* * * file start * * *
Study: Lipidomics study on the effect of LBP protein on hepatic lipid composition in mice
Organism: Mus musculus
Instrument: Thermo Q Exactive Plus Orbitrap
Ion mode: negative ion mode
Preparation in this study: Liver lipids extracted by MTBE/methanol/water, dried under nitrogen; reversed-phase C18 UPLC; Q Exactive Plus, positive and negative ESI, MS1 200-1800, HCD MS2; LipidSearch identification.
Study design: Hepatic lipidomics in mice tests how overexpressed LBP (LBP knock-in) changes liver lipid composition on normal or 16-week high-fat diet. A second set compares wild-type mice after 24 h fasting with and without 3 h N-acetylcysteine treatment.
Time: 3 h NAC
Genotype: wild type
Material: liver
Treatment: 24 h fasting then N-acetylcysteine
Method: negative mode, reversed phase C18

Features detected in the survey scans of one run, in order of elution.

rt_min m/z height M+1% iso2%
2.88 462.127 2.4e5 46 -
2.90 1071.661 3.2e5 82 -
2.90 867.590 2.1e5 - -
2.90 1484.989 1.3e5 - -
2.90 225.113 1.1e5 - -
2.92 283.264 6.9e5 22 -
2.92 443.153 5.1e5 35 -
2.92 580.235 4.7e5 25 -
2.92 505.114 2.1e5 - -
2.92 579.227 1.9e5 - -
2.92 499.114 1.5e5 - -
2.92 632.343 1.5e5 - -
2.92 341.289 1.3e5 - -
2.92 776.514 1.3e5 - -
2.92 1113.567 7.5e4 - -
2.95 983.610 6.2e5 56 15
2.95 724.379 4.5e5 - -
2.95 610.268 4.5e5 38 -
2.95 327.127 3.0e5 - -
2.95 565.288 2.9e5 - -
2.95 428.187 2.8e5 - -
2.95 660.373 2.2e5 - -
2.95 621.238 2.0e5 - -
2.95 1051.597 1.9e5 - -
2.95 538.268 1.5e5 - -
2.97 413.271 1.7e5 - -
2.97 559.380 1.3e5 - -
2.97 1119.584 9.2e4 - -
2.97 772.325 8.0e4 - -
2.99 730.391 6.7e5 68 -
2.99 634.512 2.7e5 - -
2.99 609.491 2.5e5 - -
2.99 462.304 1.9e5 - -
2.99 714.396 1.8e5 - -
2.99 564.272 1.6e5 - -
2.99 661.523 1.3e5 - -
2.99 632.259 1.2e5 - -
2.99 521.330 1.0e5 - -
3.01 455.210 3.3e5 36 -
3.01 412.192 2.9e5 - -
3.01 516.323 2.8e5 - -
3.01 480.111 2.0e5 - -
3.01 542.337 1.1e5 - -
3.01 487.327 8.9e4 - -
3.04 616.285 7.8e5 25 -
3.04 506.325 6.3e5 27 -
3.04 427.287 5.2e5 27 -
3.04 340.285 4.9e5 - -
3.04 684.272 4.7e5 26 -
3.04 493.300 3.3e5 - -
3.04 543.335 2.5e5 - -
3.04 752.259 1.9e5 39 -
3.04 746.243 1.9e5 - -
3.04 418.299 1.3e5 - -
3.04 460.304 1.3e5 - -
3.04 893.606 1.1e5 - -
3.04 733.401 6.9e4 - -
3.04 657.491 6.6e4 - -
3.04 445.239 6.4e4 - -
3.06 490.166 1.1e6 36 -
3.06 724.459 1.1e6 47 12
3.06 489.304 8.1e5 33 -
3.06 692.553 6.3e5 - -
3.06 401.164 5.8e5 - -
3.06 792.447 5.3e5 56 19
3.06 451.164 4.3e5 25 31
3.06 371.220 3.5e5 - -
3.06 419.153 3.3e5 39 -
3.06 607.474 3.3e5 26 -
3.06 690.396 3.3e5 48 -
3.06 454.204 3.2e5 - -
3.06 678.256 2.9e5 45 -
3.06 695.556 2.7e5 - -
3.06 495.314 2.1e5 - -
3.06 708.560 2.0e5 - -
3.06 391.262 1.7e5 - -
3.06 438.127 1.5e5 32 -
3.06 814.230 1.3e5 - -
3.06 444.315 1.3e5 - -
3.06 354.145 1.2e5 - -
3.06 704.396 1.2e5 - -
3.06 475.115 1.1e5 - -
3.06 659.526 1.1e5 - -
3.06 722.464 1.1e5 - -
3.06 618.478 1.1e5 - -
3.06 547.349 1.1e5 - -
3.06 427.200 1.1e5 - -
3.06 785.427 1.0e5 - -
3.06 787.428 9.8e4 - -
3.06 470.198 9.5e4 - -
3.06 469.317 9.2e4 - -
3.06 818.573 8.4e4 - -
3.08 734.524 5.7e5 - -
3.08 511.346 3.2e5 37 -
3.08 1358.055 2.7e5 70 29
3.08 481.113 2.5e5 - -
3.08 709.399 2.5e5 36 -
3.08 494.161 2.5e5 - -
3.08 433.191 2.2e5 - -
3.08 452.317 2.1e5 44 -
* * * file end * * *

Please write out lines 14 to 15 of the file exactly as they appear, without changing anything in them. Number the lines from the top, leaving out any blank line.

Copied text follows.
2.88 462.127 2.4e5 46 -
2.90 1071.661 3.2e5 82 -